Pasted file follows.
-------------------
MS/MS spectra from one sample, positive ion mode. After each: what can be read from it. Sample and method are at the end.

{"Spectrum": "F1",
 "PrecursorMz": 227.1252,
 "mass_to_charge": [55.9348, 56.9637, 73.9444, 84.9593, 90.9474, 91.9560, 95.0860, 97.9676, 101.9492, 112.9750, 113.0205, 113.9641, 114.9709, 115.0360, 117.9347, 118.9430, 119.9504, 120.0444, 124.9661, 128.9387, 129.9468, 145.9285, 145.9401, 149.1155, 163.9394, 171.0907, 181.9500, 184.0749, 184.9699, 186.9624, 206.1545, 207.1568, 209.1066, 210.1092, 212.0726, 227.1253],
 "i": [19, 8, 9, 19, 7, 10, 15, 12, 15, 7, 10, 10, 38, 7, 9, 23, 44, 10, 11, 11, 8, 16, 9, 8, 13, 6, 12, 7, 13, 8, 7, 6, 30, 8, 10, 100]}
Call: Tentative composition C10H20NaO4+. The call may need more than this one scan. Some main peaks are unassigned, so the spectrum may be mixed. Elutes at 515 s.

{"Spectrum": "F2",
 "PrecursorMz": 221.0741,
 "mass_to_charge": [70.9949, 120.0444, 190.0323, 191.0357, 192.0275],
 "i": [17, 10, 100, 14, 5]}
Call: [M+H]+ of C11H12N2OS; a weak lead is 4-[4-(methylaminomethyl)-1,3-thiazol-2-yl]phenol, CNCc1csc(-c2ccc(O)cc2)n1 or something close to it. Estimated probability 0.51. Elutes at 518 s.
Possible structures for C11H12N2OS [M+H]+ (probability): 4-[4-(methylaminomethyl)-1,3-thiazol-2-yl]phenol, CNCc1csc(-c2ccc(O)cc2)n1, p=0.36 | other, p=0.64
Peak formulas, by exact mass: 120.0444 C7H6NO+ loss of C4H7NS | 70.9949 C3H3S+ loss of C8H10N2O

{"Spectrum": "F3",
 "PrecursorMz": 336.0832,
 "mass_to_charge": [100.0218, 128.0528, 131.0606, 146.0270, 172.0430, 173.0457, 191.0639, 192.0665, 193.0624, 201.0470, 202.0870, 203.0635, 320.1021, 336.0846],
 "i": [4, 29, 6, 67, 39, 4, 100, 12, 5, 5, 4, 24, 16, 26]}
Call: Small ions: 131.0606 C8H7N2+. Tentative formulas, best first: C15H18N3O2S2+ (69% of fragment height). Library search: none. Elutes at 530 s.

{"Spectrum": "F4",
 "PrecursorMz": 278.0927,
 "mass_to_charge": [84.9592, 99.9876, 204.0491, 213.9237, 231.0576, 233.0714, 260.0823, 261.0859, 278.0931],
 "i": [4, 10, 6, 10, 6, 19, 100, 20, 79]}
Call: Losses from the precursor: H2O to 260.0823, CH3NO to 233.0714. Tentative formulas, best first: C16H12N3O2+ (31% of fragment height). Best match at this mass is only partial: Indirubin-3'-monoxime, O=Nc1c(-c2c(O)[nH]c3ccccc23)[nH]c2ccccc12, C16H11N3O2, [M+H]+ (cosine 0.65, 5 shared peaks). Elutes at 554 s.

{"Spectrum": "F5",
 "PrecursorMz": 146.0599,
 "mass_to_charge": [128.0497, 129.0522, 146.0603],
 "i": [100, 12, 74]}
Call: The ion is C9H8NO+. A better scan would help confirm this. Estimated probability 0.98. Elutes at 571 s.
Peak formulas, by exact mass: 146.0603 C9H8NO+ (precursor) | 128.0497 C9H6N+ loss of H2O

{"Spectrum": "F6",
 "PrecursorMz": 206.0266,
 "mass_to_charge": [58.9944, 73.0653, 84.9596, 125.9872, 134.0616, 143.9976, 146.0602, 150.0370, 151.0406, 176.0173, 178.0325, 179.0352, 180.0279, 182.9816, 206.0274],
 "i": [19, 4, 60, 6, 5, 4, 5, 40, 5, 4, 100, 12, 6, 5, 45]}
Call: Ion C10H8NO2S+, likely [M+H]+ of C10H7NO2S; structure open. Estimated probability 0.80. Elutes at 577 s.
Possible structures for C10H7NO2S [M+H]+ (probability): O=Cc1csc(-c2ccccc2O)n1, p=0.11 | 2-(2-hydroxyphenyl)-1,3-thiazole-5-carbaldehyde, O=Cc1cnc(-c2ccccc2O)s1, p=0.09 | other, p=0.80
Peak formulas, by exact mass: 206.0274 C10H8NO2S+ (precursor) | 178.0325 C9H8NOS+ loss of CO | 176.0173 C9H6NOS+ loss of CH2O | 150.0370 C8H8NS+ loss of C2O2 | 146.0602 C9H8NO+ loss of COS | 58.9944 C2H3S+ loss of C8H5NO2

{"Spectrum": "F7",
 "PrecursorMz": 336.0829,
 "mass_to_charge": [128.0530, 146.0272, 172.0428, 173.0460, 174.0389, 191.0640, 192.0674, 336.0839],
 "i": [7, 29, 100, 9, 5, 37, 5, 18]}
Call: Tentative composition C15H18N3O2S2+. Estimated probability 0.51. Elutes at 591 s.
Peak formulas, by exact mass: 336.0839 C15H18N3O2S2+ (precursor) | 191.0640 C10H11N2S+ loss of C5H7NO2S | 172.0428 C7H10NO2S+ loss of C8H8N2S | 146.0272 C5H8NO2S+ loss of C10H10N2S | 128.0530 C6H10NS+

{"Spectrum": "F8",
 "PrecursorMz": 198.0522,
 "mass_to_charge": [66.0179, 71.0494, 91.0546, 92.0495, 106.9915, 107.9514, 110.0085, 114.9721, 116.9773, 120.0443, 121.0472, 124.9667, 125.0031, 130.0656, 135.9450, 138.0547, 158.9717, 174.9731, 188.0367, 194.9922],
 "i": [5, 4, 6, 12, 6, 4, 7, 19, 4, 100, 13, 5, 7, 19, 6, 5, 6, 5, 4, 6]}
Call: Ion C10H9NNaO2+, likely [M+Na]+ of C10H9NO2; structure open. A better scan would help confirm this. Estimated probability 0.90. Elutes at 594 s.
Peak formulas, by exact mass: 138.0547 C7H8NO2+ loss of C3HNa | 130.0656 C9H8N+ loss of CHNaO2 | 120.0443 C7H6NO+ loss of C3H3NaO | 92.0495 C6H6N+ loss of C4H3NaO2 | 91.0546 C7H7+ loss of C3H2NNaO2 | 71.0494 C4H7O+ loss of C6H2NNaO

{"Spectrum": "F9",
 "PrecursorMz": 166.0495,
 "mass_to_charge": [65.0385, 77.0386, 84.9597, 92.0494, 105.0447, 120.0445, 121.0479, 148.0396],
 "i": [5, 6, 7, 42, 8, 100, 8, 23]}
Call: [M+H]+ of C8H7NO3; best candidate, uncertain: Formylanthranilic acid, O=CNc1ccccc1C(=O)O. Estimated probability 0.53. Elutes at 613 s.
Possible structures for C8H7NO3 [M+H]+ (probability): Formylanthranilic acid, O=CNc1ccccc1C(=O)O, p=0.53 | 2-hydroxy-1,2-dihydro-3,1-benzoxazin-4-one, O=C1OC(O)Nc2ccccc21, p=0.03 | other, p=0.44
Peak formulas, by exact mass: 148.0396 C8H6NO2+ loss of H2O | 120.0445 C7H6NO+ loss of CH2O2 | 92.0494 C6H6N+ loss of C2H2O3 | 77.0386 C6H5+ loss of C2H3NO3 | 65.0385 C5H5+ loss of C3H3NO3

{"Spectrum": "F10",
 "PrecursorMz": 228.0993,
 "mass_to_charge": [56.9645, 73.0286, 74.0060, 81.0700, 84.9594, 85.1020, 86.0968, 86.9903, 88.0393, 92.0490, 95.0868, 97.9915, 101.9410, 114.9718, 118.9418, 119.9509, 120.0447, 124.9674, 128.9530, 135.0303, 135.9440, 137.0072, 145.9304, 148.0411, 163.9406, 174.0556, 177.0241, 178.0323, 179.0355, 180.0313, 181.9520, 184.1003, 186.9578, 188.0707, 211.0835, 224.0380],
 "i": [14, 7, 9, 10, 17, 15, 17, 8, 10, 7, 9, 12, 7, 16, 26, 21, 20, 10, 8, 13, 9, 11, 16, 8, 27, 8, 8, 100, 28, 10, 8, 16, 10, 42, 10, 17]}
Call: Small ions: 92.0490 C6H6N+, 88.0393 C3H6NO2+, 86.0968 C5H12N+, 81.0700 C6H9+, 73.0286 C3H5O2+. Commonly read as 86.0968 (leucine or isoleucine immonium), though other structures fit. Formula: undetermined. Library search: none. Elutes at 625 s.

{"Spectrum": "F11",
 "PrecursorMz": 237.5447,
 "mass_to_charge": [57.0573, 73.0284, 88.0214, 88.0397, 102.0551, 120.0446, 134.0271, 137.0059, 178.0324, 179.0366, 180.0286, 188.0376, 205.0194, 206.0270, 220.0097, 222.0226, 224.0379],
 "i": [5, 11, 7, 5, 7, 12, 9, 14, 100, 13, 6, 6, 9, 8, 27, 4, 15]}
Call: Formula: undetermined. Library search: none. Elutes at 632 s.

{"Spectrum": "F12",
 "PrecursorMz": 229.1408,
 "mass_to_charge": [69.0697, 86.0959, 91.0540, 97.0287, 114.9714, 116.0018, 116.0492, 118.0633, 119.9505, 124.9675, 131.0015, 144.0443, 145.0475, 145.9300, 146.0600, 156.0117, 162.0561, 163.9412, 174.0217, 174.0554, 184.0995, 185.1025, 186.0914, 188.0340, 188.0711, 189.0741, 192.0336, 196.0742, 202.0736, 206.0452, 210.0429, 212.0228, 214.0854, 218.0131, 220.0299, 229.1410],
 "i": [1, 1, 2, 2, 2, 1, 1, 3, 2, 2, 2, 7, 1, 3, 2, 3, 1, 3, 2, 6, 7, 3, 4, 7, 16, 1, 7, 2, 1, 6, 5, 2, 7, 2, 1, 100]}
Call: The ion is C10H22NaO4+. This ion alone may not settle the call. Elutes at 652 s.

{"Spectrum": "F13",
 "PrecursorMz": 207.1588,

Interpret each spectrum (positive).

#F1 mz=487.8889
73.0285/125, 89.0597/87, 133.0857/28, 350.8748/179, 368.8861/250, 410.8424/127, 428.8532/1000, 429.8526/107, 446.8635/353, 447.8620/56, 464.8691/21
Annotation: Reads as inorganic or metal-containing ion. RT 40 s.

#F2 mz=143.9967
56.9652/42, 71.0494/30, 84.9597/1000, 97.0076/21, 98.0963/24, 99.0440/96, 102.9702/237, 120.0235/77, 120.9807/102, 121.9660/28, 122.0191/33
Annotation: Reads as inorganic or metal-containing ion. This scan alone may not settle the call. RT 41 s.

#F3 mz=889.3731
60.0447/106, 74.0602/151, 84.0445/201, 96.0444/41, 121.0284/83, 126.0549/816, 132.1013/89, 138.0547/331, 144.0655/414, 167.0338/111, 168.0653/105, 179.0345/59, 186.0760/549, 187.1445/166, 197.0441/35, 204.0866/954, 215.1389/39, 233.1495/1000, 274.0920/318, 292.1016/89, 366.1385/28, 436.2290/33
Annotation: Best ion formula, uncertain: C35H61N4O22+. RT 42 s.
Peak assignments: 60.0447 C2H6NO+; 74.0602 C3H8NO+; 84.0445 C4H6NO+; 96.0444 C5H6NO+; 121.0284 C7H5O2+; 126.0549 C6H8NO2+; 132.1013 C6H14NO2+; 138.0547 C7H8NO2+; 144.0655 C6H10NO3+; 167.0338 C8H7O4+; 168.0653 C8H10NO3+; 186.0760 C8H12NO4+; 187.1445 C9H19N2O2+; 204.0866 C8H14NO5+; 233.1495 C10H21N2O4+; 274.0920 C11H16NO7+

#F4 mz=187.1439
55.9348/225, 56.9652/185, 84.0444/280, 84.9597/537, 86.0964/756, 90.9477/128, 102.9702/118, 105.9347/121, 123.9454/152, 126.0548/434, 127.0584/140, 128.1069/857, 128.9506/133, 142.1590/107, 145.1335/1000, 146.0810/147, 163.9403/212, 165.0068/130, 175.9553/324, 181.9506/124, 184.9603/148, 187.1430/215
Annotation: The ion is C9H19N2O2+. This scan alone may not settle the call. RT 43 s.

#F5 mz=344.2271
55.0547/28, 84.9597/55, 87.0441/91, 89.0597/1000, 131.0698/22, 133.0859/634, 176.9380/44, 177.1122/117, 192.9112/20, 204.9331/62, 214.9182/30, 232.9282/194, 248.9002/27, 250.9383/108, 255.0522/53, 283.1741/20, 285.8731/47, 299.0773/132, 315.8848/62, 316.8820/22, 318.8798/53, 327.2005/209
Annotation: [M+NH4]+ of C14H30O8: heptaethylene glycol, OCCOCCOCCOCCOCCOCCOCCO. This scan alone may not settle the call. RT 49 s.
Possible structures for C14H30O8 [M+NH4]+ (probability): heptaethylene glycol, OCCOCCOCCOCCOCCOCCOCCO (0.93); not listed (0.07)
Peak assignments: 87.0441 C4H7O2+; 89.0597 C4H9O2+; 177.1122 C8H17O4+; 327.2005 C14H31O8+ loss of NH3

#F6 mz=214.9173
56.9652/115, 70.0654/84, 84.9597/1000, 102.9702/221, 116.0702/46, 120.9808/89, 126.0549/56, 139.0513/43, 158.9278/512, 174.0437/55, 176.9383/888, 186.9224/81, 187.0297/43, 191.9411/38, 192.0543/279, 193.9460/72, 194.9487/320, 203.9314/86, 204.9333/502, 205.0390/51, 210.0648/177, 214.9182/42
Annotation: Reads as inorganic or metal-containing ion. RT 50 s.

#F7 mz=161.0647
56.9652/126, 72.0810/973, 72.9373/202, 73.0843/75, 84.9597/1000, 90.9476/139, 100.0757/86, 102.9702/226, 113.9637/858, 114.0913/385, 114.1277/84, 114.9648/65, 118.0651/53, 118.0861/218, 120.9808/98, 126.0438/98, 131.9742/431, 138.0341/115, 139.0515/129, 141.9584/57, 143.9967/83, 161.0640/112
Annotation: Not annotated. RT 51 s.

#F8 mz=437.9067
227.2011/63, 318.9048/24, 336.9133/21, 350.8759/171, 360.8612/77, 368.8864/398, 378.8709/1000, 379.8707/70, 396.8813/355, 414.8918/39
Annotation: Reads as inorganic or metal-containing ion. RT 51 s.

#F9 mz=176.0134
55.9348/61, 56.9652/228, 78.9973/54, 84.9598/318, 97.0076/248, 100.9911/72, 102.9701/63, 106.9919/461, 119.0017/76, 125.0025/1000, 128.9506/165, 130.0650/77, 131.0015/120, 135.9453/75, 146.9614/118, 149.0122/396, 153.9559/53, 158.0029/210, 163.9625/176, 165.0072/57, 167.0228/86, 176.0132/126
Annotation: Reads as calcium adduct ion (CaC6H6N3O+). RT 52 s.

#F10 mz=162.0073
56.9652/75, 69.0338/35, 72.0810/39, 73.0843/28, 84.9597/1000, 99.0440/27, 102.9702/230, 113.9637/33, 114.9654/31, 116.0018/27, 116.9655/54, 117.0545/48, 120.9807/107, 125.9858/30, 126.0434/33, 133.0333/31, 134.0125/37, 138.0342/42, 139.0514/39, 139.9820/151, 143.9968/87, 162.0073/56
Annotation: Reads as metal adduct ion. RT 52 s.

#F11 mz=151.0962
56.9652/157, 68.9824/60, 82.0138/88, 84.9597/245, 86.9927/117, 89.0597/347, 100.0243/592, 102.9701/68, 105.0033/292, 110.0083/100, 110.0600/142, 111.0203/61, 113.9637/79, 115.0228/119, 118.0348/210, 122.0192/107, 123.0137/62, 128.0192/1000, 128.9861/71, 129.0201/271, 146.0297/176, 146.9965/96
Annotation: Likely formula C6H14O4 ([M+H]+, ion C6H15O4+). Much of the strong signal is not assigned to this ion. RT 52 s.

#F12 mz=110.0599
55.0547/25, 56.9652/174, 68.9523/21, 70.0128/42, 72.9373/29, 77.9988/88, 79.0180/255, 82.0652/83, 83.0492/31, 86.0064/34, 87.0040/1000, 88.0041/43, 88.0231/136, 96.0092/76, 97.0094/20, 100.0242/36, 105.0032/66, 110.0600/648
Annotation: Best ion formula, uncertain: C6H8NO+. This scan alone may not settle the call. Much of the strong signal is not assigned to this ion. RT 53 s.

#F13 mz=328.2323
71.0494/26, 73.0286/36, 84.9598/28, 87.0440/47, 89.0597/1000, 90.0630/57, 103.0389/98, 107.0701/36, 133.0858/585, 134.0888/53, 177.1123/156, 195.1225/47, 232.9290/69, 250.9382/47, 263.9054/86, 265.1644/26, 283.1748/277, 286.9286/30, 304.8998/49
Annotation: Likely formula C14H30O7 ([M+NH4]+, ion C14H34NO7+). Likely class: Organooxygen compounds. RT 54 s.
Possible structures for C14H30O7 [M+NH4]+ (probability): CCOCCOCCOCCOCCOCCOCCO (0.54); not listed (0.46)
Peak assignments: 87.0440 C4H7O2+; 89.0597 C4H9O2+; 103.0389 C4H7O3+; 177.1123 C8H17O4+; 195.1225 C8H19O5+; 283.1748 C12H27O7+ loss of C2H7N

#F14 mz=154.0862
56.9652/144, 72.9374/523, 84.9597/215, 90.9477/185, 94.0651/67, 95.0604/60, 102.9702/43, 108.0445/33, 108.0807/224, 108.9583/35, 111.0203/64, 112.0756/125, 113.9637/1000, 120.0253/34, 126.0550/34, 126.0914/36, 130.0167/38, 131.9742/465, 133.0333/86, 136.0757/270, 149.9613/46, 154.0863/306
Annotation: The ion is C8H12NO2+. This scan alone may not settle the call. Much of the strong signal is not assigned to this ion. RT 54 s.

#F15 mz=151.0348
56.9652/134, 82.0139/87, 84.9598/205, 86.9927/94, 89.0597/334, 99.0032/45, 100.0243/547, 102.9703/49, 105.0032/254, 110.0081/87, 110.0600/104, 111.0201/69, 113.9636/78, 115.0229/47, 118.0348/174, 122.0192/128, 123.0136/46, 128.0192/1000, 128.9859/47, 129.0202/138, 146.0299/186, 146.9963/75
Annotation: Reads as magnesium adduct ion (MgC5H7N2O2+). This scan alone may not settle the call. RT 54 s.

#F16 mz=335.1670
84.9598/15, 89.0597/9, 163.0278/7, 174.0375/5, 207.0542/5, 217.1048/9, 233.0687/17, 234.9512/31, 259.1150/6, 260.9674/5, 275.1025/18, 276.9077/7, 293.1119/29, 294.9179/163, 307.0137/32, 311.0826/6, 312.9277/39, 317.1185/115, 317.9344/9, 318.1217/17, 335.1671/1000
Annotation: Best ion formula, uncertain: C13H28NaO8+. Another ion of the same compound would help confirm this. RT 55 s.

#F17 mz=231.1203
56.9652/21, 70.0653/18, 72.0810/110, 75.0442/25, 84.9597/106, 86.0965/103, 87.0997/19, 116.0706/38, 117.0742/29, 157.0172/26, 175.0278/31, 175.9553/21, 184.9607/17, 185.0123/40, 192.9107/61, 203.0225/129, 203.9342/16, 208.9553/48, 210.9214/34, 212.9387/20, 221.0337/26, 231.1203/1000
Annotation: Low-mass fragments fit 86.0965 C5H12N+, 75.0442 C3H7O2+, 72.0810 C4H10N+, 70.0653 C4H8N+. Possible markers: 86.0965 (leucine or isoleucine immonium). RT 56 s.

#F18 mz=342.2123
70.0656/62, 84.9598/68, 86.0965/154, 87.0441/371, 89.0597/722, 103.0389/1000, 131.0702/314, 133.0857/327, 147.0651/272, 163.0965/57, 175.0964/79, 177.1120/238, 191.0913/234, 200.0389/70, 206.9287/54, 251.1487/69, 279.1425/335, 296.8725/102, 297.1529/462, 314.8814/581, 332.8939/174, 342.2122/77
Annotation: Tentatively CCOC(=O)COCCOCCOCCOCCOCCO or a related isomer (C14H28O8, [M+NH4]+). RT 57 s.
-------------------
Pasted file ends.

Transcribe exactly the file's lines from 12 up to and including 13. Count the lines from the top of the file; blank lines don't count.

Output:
Possible structures for C11H12N2OS [M+H]+ (probability): 4-[4-(methylaminomethyl)-1,3-thiazol-2-yl]phenol, CNCc1csc(-c2ccc(O)cc2)n1, p=0.36 | other, p=0.64
Peak formulas, by exact mass: 120.0444 C7H6NO+ loss of C4H7NS | 70.9949 C3H3S+ loss of C8H10N2O